Are some motoring fines so low they actually encourage law-breaking?

If you manage to get caught travelling at anything up to 50 mph in a 30 mph area by a speed camera, you will, most typically, receive a fixed penalty of £60.

However, if you decide to make your number plate unreadable, thus ensuring that you will never receive any fines from these cameras, you will (if you happen to be caught with an unreadable number plate by the police) receive a fixed penalty notice of… £60.

Is that a deterrent against obscuring your number plate, if you also have a propensity for speeding?

Another example. An MoT now costs £50.35. If you decide that’s too expensive, and drive around without one, you will – again, if you happen to be caught – receive a fixed penalty notice of… £60.

Ludicrously, the fine for both these offences was, as recently as 2009, only £30, leading the Home Office to note that

The current fixed penalty does not appear to be an adequate deterrent

You think?

But the ministers responsible evidently didn’t seem to stop and consider why the fine was inadequate, because they merely proposed raising the fine to the current £60 –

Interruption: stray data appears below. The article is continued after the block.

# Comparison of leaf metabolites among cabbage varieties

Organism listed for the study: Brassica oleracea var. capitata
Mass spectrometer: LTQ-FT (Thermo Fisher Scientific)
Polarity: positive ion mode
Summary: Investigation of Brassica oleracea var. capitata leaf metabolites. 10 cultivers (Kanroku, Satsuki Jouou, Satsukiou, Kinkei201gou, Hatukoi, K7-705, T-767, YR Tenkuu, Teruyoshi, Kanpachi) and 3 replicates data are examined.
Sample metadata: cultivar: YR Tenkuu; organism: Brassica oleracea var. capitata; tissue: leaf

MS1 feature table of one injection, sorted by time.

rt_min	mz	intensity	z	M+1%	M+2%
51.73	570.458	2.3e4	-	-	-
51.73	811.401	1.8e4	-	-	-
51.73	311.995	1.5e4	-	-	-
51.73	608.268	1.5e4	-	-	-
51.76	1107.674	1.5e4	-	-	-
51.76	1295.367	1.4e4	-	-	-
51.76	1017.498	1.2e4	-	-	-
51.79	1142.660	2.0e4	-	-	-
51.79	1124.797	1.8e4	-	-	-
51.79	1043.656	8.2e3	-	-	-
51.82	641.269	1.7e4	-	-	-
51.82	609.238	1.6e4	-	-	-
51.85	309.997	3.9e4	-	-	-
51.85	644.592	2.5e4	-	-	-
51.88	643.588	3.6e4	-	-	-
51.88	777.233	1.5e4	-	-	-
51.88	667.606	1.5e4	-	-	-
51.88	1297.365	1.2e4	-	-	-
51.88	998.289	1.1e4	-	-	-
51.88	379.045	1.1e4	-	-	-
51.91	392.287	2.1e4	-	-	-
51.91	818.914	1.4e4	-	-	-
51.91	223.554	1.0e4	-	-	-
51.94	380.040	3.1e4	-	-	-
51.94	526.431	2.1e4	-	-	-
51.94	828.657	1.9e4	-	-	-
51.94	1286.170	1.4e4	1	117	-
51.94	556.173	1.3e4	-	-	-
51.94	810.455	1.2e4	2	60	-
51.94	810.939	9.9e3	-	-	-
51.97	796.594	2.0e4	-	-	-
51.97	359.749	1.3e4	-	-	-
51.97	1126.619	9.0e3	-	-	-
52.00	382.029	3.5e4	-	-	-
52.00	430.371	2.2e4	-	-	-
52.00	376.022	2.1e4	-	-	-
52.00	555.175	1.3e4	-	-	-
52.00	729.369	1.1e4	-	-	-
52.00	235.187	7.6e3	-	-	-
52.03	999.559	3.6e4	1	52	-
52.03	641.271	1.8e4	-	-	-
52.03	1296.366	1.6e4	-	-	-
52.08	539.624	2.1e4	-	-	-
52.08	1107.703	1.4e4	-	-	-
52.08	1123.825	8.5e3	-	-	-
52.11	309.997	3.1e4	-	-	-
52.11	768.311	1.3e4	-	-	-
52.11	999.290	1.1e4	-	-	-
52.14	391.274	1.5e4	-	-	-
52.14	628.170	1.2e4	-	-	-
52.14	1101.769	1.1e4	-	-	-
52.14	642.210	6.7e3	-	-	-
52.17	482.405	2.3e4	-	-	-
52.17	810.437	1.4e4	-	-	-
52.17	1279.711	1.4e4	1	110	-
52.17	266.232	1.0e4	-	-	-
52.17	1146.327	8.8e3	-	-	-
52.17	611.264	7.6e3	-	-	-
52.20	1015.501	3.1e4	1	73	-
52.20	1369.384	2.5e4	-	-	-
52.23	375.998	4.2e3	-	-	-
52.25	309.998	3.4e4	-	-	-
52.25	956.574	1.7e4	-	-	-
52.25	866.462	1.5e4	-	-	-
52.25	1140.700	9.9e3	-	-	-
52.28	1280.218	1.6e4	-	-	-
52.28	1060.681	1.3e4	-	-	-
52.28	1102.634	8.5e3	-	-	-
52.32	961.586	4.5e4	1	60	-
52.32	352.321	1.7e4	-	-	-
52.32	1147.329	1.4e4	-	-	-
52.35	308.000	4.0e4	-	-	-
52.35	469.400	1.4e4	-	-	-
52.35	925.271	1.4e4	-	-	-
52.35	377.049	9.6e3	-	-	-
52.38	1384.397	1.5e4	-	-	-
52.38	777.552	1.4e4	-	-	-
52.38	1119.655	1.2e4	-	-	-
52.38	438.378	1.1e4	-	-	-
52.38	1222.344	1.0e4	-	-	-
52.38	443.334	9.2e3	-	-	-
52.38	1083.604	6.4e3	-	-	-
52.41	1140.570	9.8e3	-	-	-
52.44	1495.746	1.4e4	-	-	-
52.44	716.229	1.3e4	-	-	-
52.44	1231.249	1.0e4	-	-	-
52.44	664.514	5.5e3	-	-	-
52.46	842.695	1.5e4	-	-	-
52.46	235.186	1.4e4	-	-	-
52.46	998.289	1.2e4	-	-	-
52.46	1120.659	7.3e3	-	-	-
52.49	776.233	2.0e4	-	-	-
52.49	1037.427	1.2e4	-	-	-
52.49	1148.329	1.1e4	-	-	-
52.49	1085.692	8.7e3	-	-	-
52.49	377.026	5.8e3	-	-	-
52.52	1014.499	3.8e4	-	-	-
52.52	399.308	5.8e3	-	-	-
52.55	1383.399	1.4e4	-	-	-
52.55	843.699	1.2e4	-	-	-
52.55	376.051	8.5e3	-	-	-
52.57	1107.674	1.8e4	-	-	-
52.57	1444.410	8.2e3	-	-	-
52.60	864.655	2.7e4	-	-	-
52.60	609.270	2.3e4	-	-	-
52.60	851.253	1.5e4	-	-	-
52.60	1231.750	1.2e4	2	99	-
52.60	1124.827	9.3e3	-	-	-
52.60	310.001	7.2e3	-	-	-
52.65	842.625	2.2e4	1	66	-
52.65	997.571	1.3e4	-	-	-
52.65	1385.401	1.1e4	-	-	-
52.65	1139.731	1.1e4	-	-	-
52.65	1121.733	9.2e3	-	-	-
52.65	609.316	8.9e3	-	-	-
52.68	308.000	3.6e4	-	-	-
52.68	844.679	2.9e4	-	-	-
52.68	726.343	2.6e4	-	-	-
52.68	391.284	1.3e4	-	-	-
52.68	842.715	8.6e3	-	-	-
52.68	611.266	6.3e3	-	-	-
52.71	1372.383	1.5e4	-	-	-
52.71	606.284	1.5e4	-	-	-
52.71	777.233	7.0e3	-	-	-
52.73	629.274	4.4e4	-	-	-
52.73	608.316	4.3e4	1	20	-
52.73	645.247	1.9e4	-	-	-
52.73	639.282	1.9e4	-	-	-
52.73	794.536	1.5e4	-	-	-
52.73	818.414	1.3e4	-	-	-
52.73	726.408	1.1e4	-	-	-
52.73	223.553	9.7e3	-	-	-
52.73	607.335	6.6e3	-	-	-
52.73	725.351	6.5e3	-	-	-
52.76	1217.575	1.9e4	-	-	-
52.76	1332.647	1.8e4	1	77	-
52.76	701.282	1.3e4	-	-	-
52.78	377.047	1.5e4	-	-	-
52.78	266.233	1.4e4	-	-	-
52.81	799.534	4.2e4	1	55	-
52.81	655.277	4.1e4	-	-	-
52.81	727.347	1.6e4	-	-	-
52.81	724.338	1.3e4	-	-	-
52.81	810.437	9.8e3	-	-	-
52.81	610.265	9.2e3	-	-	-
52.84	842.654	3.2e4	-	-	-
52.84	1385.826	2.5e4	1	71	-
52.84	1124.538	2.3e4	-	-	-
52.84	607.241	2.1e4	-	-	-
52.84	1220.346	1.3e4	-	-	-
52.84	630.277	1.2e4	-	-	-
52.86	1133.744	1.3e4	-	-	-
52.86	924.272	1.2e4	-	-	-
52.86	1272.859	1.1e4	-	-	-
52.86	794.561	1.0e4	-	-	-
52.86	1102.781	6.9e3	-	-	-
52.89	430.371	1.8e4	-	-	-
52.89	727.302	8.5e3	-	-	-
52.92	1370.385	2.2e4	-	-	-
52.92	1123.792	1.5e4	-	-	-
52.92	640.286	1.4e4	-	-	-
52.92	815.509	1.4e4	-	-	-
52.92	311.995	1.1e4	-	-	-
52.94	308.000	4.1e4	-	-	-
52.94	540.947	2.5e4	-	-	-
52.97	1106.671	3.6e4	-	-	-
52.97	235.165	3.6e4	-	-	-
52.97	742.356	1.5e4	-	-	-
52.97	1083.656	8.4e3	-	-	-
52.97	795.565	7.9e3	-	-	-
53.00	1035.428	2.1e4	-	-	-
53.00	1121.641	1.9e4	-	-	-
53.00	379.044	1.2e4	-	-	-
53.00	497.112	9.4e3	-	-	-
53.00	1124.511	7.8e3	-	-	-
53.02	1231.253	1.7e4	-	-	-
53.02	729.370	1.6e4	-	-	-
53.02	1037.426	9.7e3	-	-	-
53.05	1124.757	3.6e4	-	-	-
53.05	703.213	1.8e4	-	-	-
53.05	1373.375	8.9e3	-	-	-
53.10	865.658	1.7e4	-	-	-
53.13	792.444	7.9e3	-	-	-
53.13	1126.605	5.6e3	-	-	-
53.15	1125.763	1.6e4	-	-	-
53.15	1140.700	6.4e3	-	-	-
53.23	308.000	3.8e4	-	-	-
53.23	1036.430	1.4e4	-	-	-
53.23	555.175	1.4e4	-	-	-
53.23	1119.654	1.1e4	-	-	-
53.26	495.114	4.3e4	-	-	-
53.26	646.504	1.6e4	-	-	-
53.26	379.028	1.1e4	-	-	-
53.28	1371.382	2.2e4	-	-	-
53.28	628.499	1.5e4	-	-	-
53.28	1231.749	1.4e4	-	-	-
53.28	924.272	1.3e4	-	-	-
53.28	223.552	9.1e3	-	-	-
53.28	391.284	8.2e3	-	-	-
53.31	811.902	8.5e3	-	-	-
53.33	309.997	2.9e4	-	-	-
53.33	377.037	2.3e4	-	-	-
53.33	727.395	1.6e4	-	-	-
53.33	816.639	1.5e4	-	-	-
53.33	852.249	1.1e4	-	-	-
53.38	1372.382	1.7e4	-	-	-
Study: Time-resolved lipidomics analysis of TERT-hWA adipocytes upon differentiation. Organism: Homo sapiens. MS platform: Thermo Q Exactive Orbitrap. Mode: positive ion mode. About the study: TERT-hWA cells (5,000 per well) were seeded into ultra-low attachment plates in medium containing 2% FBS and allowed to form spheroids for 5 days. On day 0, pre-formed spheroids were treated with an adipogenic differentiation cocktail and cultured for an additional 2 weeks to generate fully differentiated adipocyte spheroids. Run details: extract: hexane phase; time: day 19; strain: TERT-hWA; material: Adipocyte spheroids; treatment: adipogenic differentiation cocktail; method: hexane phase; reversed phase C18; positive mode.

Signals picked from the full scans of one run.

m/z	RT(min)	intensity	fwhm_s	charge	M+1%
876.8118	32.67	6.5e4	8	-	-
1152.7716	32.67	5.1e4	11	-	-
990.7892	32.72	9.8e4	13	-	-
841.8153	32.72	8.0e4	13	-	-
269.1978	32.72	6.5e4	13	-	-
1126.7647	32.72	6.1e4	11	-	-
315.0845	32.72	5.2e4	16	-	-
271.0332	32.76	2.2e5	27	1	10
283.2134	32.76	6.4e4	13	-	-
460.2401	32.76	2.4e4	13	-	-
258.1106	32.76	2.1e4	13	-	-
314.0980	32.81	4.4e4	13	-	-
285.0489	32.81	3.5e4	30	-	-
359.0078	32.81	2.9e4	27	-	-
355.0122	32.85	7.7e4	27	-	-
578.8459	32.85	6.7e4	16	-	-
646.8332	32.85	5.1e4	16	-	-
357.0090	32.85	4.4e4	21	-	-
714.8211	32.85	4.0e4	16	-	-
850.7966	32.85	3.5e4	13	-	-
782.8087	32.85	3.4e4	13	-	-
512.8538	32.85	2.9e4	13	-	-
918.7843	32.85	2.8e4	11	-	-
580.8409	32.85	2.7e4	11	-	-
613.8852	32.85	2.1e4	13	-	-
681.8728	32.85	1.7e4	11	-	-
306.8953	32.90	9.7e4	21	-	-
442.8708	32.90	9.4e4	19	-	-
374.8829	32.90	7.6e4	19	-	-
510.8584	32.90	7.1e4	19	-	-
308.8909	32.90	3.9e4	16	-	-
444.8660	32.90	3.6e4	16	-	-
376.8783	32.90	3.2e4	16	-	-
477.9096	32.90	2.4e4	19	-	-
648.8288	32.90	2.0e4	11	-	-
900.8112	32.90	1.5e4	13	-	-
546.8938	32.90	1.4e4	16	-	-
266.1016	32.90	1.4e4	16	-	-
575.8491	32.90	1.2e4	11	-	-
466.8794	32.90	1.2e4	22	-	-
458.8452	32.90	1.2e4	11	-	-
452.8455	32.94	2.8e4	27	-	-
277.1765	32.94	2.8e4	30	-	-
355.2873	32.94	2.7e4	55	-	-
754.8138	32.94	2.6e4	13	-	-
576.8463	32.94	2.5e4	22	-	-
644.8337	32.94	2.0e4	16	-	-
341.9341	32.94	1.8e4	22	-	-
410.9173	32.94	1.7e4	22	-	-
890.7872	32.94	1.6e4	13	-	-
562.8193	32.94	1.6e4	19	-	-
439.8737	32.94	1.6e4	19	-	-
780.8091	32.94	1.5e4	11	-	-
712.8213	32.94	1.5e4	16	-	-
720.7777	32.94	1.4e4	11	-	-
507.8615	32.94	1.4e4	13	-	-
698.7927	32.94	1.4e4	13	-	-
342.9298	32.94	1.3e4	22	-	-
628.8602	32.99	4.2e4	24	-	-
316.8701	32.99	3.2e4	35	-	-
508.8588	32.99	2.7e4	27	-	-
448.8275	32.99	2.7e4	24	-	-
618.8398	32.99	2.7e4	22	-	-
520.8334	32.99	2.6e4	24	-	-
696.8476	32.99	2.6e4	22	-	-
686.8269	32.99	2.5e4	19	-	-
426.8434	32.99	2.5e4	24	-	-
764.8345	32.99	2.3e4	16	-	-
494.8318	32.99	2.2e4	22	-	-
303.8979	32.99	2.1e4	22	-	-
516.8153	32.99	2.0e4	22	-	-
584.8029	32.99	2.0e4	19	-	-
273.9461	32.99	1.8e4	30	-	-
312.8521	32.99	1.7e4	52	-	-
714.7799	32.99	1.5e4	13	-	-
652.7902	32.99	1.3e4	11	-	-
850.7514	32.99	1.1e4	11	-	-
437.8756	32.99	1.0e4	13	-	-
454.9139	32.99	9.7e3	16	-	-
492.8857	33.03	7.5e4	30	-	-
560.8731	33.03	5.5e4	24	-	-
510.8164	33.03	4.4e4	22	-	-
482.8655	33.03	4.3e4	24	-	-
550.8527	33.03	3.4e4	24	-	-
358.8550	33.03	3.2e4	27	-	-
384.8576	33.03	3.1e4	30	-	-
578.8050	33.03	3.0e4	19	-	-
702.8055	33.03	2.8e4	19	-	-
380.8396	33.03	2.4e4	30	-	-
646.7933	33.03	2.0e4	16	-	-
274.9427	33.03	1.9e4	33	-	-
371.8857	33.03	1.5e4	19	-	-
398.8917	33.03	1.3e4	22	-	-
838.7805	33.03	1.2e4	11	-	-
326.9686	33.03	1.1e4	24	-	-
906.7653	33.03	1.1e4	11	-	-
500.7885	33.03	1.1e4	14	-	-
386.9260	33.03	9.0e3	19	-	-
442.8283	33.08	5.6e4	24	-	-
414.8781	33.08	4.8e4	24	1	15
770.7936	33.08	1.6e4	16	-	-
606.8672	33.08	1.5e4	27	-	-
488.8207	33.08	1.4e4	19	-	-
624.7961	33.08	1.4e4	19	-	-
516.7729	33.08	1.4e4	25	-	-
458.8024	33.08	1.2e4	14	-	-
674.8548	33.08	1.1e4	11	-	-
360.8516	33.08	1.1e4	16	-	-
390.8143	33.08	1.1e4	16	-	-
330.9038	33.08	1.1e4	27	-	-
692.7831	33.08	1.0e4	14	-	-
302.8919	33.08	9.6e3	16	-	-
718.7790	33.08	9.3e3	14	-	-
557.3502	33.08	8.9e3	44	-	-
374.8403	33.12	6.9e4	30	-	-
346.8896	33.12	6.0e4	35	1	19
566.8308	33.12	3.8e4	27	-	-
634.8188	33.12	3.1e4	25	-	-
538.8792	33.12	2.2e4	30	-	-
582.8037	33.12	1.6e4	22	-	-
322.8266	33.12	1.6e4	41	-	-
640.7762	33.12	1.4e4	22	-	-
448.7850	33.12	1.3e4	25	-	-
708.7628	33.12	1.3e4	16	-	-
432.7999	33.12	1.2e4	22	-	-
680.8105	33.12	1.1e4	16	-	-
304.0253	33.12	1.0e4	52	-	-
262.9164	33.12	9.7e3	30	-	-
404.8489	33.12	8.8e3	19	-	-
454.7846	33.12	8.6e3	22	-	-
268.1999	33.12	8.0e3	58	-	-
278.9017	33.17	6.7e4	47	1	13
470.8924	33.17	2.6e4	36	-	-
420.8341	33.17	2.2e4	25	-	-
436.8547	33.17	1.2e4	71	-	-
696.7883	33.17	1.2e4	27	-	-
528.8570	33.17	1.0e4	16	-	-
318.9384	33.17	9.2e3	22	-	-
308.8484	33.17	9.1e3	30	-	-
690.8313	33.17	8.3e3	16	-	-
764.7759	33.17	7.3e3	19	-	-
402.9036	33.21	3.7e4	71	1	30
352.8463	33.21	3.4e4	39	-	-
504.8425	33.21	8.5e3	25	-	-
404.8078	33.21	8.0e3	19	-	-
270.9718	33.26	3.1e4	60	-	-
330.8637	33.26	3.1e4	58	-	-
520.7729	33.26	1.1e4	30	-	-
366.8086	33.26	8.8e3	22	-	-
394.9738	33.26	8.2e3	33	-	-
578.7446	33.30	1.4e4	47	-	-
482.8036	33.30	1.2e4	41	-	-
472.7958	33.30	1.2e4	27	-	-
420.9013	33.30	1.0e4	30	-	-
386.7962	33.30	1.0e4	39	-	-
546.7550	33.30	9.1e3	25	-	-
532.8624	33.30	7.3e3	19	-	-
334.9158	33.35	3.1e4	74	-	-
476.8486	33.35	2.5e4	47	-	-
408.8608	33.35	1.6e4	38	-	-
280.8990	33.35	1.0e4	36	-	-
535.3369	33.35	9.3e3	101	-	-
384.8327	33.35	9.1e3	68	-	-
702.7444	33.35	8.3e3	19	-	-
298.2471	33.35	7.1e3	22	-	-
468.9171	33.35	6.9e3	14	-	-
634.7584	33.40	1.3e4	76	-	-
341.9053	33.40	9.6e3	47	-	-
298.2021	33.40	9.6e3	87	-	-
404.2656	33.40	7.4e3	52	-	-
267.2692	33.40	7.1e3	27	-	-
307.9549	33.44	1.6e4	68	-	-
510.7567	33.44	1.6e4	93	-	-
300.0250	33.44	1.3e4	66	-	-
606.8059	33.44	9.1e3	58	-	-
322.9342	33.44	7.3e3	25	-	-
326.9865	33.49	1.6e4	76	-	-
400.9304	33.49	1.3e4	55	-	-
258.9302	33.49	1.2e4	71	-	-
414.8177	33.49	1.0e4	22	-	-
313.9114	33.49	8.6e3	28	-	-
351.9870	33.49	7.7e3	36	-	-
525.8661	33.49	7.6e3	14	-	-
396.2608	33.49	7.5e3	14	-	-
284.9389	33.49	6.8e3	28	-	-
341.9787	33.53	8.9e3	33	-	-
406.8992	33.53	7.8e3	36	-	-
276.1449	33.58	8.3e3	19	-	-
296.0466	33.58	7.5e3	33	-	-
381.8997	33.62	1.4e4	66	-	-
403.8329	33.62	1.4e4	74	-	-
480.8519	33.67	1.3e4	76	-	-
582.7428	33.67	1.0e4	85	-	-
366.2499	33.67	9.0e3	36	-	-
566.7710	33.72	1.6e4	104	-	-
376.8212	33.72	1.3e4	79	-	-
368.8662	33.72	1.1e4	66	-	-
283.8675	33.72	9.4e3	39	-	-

Without prejudice to possible other changes in future, such as making the offence endorsable, Ministers have therefore decided to raise the fixed penalty to £60.

That is, the same order of cost as a speed camera fine, or an MoT test. In other words, the fine level was raised from very ineffective to merely ineffective.

Do the words ‘cost-benefit analysis’ mean nothing to the Home Office?

This entry was posted in Dangerous driving, Road safety, The judiciary. Bookmark the permalink.

3 Responses to Are some motoring fines so low they actually encourage law-breaking?

  1. Kim says:

    It is not just the low level of the fines, it is the lack of adequate enforcement that also give the impression that a driving is a right and not a privilege.

  2. I suggest making fines proportional to income as in Finland. 60 pounds in fines would be a deterrent to me, not so much to a millionaire.

    • I found their formula. They take your income after taxes, subtract about 2000 euro per month for expenses that you’d reasonably have, divide that by 365 to get the money you have in an average day for spending as you wish, divide that in two to figure out how much is a fair amount to take away from you, and then multiply that by a certain number of days proportional to the offense. For example, drinking and driving can take away 80 day fines from you. Used in quite a few countries, oddly enough, the Netherlands is not among them. Though it is possible to get a fine for murdering the king.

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